Show and tell block block block!!! -Rehearsal blog day 14

Maison Foo production journal - Day 14 - By Séana Maggs Cooke

The beginning of the day starts as every other has; Beth announces ‘Company Stretches’ and The Foo get to work. Today, everyone requests a body part that they would like to warm up; Morgan rather appropriately suggests ‘the brain’. The group begin to work on tension in the body, and somehow this makes me glad to be watching from the sidelines with a brew; as some strenuous positions are attempted. When Beth mentions ‘pilates’, and Kate proposes ‘lunges’, I can’t help but pity the boys, somewhat. Like a teacher in an infant school PE lesson, Beth supervises the stretching session, and now some childlike interpretation has been added to the warm up as a source of merriment. As ever, fun and humour slowly turns serious, as concentration and a hard working persona is adapted by the group; each cast member takes turns to suggest techniques- much like they normally do during a full rehearsal session, it is a display of cooperation.

A vocal warm up consisting of siren sounds and all manner of inhuman noises follows the physical one; a sing through of the songs from the play is incorporated into this warm up, and Matt demonstrates how to get the timing right for the ‘desperate woman’ song by pressing the correct buttons on his Mac and regaining his role as music-man and conductor of the vocal warm-up. What follows, proves to be the best run through, I have seen of the ‘Desperate Woman’ song, so far! A definite promising start to the day.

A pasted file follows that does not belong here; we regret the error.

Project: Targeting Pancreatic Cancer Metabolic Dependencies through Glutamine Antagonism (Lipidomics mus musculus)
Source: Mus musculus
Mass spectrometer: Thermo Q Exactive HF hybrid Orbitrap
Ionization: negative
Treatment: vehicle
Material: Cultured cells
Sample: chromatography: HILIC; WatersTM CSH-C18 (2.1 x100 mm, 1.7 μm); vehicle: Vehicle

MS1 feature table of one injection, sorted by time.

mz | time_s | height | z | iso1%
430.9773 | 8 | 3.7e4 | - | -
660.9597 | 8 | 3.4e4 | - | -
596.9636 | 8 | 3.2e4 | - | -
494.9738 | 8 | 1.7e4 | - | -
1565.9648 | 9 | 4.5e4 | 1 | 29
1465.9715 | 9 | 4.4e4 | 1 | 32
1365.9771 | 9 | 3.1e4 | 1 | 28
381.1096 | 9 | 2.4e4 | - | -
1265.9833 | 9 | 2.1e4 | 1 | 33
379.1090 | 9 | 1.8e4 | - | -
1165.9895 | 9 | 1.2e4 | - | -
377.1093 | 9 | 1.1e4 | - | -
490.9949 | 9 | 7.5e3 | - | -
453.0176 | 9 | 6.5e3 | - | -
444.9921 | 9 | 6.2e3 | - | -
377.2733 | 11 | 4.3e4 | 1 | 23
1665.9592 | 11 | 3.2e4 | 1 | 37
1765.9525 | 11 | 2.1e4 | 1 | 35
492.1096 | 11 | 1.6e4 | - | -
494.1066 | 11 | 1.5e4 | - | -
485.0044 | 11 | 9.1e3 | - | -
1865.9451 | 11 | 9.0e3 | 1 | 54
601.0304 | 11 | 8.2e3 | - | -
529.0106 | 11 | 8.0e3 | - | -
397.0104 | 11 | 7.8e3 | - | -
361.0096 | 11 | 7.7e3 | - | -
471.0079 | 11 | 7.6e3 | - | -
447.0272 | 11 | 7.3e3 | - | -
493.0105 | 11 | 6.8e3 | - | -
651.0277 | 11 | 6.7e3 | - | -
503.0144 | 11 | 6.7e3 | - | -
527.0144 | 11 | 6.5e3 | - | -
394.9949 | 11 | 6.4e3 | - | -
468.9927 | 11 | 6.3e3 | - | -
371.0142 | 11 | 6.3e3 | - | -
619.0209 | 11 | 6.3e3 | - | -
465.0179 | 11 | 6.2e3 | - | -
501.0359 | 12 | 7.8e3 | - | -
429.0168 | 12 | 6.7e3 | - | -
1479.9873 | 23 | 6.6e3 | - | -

When trifling with the ‘Secret of Success’ song, a range of alto-soprano tones are constituted; it makes the song a pastoral and pleasurable experience to listen to. Matt attempts to give the cast the correct starting note, and when a few off-key notes are sung, it is unconcealed that the song works better once the meaning of the lyrics is depicted through the way the characters sing it. The characters in this scene are greedy, and almost nasty; therefore, a nasty, squawking tone is adopted, it becomes almost crow-like. When the song is attempted again with this new revelation, it still manages to retain its comical integrity, but creates a more, well established meaning. Morgan does a tremendous job of becoming 3 different roles in one in this song alone; his Yorkshire accent used as characterisation of ‘Mr Wholesaler’ never ceases to make me laugh!